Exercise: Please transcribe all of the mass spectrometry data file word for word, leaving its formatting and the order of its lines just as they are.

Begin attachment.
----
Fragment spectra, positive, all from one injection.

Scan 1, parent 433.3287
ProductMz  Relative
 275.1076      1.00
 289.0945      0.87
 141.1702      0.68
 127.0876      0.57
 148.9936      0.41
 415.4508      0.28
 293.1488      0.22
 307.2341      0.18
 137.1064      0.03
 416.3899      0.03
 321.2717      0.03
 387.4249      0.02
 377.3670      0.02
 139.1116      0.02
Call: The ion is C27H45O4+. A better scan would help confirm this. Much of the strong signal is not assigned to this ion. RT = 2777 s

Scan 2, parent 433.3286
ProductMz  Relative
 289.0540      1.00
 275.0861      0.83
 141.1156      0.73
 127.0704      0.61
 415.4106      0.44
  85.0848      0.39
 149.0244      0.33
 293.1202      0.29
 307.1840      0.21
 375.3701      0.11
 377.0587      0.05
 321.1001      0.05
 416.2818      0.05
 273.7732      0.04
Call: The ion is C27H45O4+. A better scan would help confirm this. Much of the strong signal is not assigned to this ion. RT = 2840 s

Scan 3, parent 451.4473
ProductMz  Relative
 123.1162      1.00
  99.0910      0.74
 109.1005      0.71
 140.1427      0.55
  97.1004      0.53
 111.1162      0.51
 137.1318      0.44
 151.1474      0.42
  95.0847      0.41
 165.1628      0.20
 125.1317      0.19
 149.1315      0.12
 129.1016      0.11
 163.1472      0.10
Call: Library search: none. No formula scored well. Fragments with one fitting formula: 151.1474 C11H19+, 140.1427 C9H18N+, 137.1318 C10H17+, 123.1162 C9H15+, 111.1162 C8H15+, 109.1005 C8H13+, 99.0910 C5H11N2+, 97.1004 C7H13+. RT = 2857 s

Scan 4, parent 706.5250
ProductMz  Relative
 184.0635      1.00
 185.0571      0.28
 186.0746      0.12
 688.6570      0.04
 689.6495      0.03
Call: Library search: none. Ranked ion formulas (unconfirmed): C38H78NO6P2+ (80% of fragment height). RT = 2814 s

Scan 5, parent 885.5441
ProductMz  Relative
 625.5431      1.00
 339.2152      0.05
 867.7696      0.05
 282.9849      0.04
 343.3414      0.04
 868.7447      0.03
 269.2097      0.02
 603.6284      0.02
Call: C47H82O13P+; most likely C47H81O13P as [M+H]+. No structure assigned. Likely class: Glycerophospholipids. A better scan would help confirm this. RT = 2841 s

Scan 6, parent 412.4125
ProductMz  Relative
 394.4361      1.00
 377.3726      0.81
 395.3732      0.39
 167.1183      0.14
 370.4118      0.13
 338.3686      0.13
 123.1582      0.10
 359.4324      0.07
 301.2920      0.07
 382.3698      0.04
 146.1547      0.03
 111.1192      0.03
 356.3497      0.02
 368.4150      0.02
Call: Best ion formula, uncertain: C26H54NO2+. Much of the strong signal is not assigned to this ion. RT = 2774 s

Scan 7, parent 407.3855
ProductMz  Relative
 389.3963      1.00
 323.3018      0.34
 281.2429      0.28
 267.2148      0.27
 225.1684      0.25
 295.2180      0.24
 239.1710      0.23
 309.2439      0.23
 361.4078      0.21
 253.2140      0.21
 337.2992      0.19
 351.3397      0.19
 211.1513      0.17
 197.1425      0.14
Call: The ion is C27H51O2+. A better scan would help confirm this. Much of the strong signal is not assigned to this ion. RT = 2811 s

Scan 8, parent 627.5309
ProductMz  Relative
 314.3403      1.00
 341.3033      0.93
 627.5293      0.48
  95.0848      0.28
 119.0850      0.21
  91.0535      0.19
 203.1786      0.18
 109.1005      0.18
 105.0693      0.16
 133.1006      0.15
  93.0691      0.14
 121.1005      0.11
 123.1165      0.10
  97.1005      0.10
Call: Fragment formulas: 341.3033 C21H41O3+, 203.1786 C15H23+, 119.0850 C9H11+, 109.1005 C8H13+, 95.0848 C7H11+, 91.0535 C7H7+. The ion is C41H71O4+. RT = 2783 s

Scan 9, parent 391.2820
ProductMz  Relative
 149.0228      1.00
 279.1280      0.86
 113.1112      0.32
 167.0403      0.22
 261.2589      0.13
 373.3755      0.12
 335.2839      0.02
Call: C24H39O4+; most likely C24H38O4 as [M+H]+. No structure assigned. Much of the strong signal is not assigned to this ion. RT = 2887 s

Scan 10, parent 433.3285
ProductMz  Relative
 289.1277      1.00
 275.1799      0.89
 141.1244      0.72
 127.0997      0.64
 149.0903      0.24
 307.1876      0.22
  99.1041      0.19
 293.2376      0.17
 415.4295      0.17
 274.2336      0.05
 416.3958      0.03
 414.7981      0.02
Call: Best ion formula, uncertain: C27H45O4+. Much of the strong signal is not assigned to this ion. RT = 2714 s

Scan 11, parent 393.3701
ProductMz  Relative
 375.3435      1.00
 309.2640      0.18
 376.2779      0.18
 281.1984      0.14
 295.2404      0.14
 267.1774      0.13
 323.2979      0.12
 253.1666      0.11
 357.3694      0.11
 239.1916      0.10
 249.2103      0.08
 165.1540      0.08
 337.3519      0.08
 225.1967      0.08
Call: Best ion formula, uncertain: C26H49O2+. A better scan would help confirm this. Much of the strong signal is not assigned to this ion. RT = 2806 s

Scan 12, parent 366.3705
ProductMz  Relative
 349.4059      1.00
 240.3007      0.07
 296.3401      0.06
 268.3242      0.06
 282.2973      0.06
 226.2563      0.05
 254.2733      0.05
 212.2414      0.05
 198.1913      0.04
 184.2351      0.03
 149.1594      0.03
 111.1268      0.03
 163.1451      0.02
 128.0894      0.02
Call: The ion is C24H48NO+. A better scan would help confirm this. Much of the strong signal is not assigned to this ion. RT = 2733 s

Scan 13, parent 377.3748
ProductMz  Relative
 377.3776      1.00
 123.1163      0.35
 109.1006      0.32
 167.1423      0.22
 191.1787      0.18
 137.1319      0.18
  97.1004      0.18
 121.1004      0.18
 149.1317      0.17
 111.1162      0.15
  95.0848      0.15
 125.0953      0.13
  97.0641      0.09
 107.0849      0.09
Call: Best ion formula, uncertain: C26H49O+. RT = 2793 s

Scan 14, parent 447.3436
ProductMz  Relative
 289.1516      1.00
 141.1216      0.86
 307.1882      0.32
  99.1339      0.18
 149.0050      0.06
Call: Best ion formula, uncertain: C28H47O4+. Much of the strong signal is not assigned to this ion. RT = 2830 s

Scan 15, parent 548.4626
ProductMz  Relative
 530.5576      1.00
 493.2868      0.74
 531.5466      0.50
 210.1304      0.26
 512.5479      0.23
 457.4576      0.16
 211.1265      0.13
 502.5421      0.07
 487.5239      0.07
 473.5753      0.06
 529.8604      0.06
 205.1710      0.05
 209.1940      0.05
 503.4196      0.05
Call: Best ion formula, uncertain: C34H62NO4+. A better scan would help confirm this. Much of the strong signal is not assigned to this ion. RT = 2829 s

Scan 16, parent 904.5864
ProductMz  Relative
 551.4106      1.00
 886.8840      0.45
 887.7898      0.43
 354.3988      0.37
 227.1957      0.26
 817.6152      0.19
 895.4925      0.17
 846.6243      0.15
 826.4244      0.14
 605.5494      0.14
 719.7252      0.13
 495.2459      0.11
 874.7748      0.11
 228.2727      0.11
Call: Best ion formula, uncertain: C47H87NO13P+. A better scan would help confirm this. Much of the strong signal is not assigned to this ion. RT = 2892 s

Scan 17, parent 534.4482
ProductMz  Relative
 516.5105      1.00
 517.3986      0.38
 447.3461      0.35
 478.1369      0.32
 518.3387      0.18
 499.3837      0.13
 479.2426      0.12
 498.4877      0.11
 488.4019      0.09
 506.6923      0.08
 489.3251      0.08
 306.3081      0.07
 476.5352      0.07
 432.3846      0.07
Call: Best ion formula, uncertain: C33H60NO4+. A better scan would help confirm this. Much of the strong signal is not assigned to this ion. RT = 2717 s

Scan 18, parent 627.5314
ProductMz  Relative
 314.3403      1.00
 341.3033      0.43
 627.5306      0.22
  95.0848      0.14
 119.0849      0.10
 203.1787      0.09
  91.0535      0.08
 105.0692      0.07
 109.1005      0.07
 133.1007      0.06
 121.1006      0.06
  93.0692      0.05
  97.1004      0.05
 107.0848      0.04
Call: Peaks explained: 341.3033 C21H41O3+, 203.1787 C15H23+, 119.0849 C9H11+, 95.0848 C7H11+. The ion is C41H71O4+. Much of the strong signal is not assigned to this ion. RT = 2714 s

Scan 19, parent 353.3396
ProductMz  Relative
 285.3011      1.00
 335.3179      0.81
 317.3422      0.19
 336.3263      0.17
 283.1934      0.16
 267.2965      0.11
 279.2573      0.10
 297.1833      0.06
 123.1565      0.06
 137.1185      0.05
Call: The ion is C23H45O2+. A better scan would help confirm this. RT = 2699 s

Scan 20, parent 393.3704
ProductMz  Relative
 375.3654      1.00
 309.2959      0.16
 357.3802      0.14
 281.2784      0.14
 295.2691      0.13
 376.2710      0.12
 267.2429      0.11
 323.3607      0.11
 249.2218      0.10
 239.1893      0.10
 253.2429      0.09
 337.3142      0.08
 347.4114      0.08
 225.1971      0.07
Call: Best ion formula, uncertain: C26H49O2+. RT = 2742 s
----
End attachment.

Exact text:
Fragment spectra, positive, all from one injection.

Scan 1, parent 433.3287
ProductMz  Relative
 275.1076      1.00
 289.0945      0.87
 141.1702      0.68
 127.0876      0.57
 148.9936      0.41
 415.4508      0.28
 293.1488      0.22
 307.2341      0.18
 137.1064      0.03
 416.3899      0.03
 321.2717      0.03
 387.4249      0.02
 377.3670      0.02
 139.1116      0.02
Call: The ion is C27H45O4+. A better scan would help confirm this. Much of the strong signal is not assigned to this ion. RT = 2777 s

Scan 2, parent 433.3286
ProductMz  Relative
 289.0540      1.00
 275.0861      0.83
 141.1156      0.73
 127.0704      0.61
 415.4106      0.44
  85.0848      0.39
 149.0244      0.33
 293.1202      0.29
 307.1840      0.21
 375.3701      0.11
 377.0587      0.05
 321.1001      0.05
 416.2818      0.05
 273.7732      0.04
Call: The ion is C27H45O4+. A better scan would help confirm this. Much of the strong signal is not assigned to this ion. RT = 2840 s

Scan 3, parent 451.4473
ProductMz  Relative
 123.1162      1.00
  99.0910      0.74
 109.1005      0.71
 140.1427      0.55
  97.1004      0.53
 111.1162      0.51
 137.1318      0.44
 151.1474      0.42
  95.0847      0.41
 165.1628      0.20
 125.1317      0.19
 149.1315      0.12
 129.1016      0.11
 163.1472      0.10
Call: Library search: none. No formula scored well. Fragments with one fitting formula: 151.1474 C11H19+, 140.1427 C9H18N+, 137.1318 C10H17+, 123.1162 C9H15+, 111.1162 C8H15+, 109.1005 C8H13+, 99.0910 C5H11N2+, 97.1004 C7H13+. RT = 2857 s

Scan 4, parent 706.5250
ProductMz  Relative
 184.0635      1.00
 185.0571      0.28
 186.0746      0.12
 688.6570      0.04
 689.6495      0.03
Call: Library search: none. Ranked ion formulas (unconfirmed): C38H78NO6P2+ (80% of fragment height). RT = 2814 s

Scan 5, parent 885.5441
ProductMz  Relative
 625.5431      1.00
 339.2152      0.05
 867.7696      0.05
 282.9849      0.04
 343.3414      0.04
 868.7447      0.03
 269.2097      0.02
 603.6284      0.02
Call: C47H82O13P+; most likely C47H81O13P as [M+H]+. No structure assigned. Likely class: Glycerophospholipids. A better scan would help confirm this. RT = 2841 s

Scan 6, parent 412.4125
ProductMz  Relative
 394.4361      1.00
 377.3726      0.81
 395.3732      0.39
 167.1183      0.14
 370.4118      0.13
 338.3686      0.13
 123.1582      0.10
 359.4324      0.07
 301.2920      0.07
 382.3698      0.04
 146.1547      0.03
 111.1192      0.03
 356.3497      0.02
 368.4150      0.02
Call: Best ion formula, uncertain: C26H54NO2+. Much of the strong signal is not assigned to this ion. RT = 2774 s

Scan 7, parent 407.3855
ProductMz  Relative
 389.3963      1.00
 323.3018      0.34
 281.2429      0.28
 267.2148      0.27
 225.1684      0.25
 295.2180      0.24
 239.1710      0.23
 309.2439      0.23
 361.4078      0.21
 253.2140      0.21
 337.2992      0.19
 351.3397      0.19
 211.1513      0.17
 197.1425      0.14
Call: The ion is C27H51O2+. A better scan would help confirm this. Much of the strong signal is not assigned to this ion. RT = 2811 s

Scan 8, parent 627.5309
ProductMz  Relative
 314.3403      1.00
 341.3033      0.93
 627.5293      0.48
  95.0848      0.28
 119.0850      0.21
  91.0535      0.19
 203.1786      0.18
 109.1005      0.18
 105.0693      0.16
 133.1006      0.15
  93.0691      0.14
 121.1005      0.11
 123.1165      0.10
  97.1005      0.10
Call: Fragment formulas: 341.3033 C21H41O3+, 203.1786 C15H23+, 119.0850 C9H11+, 109.1005 C8H13+, 95.0848 C7H11+, 91.0535 C7H7+. The ion is C41H71O4+. RT = 2783 s

Scan 9, parent 391.2820
ProductMz  Relative
 149.0228      1.00
 279.1280      0.86
 113.1112      0.32
 167.0403      0.22
 261.2589      0.13
 373.3755      0.12
 335.2839      0.02
Call: C24H39O4+; most likely C24H38O4 as [M+H]+. No structure assigned. Much of the strong signal is not assigned to this ion. RT = 2887 s

Scan 10, parent 433.3285
ProductMz  Relative
 289.1277      1.00
 275.1799      0.89
 141.1244      0.72
 127.0997      0.64
 149.0903      0.24
 307.1876      0.22
  99.1041      0.19
 293.2376      0.17
 415.4295      0.17
 274.2336      0.05
 416.3958      0.03
 414.7981      0.02
Call: Best ion formula, uncertain: C27H45O4+. Much of the strong signal is not assigned to this ion. RT = 2714 s

Scan 11, parent 393.3701
ProductMz  Relative
 375.3435      1.00
 309.2640      0.18
 376.2779      0.18
 281.1984      0.14
 295.2404      0.14
 267.1774      0.13
 323.2979      0.12
 253.1666      0.11
 357.3694      0.11
 239.1916      0.10
 249.2103      0.08
 165.1540      0.08
 337.3519      0.08
 225.1967      0.08
Call: Best ion formula, uncertain: C26H49O2+. A better scan would help confirm this. Much of the strong signal is not assigned to this ion. RT = 2806 s

Scan 12, parent 366.3705
ProductMz  Relative
 349.4059      1.00
 240.3007      0.07
 296.3401      0.06
 268.3242      0.06
 282.2973      0.06
 226.2563      0.05
 254.2733      0.05
 212.2414      0.05
 198.1913      0.04
 184.2351      0.03
 149.1594      0.03
 111.1268      0.03
 163.1451      0.02
 128.0894      0.02
Call: The ion is C24H48NO+. A better scan would help confirm this. Much of the strong signal is not assigned to this ion. RT = 2733 s

Scan 13, parent 377.3748
ProductMz  Relative
 377.3776      1.00
 123.1163      0.35
 109.1006      0.32
 167.1423      0.22
 191.1787      0.18
 137.1319      0.18
  97.1004      0.18
 121.1004      0.18
 149.1317      0.17
 111.1162      0.15
  95.0848      0.15
 125.0953      0.13
  97.0641      0.09
 107.0849      0.09
Call: Best ion formula, uncertain: C26H49O+. RT = 2793 s

Scan 14, parent 447.3436
ProductMz  Relative
 289.1516      1.00
 141.1216      0.86
 307.1882      0.32
  99.1339      0.18
 149.0050      0.06
Call: Best ion formula, uncertain: C28H47O4+. Much of the strong signal is not assigned to this ion. RT = 2830 s

Scan 15, parent 548.4626
ProductMz  Relative
 530.5576      1.00
 493.2868      0.74
 531.5466      0.50
 210.1304      0.26
 512.5479      0.23
 457.4576      0.16
 211.1265      0.13
 502.5421      0.07
 487.5239      0.07
 473.5753      0.06
 529.8604      0.06
 205.1710      0.05
 209.1940      0.05
 503.4196      0.05
Call: Best ion formula, uncertain: C34H62NO4+. A better scan would help confirm this. Much of the strong signal is not assigned to this ion. RT = 2829 s

Scan 16, parent 904.5864
ProductMz  Relative
 551.4106      1.00
 886.8840      0.45
 887.7898      0.43
 354.3988      0.37
 227.1957      0.26
 817.6152      0.19
 895.4925      0.17
 846.6243      0.15
 826.4244      0.14
 605.5494      0.14
 719.7252      0.13
 495.2459      0.11
 874.7748      0.11
 228.2727      0.11
Call: Best ion formula, uncertain: C47H87NO13P+. A better scan would help confirm this. Much of the strong signal is not assigned to this ion. RT = 2892 s

Scan 17, parent 534.4482
ProductMz  Relative
 516.5105      1.00
 517.3986      0.38
 447.3461      0.35
 478.1369      0.32
 518.3387      0.18
 499.3837      0.13
 479.2426      0.12
 498.4877      0.11
 488.4019      0.09
 506.6923      0.08
 489.3251      0.08
 306.3081      0.07
 476.5352      0.07
 432.3846      0.07
Call: Best ion formula, uncertain: C33H60NO4+. A better scan would help confirm this. Much of the strong signal is not assigned to this ion. RT = 2717 s

Scan 18, parent 627.5314
ProductMz  Relative
 314.3403      1.00
 341.3033      0.43
 627.5306      0.22
  95.0848      0.14
 119.0849      0.10
 203.1787      0.09
  91.0535      0.08
 105.0692      0.07
 109.1005      0.07
 133.1007      0.06
 121.1006      0.06
  93.0692      0.05
  97.1004      0.05
 107.0848      0.04
Call: Peaks explained: 341.3033 C21H41O3+, 203.1787 C15H23+, 119.0849 C9H11+, 95.0848 C7H11+. The ion is C41H71O4+. Much of the strong signal is not assigned to this ion. RT = 2714 s

Scan 19, parent 353.3396
ProductMz  Relative
 285.3011      1.00
 335.3179      0.81
 317.3422      0.19
 336.3263      0.17
 283.1934      0.16
 267.2965      0.11
 279.2573      0.10
 297.1833      0.06
 123.1565      0.06
 137.1185      0.05
Call: The ion is C23H45O2+. A better scan would help confirm this. RT = 2699 s

Scan 20, parent 393.3704
ProductMz  Relative
 375.3654      1.00
 309.2959      0.16
 357.3802      0.14
 281.2784      0.14
 295.2691      0.13
 376.2710      0.12
 267.2429      0.11
 323.3607      0.11
 249.2218      0.10
 239.1893      0.10
 253.2429      0.09
 337.3142      0.08
 347.4114      0.08
 225.1971      0.07
Call: Best ion formula, uncertain: C26H49O2+. RT = 2742 s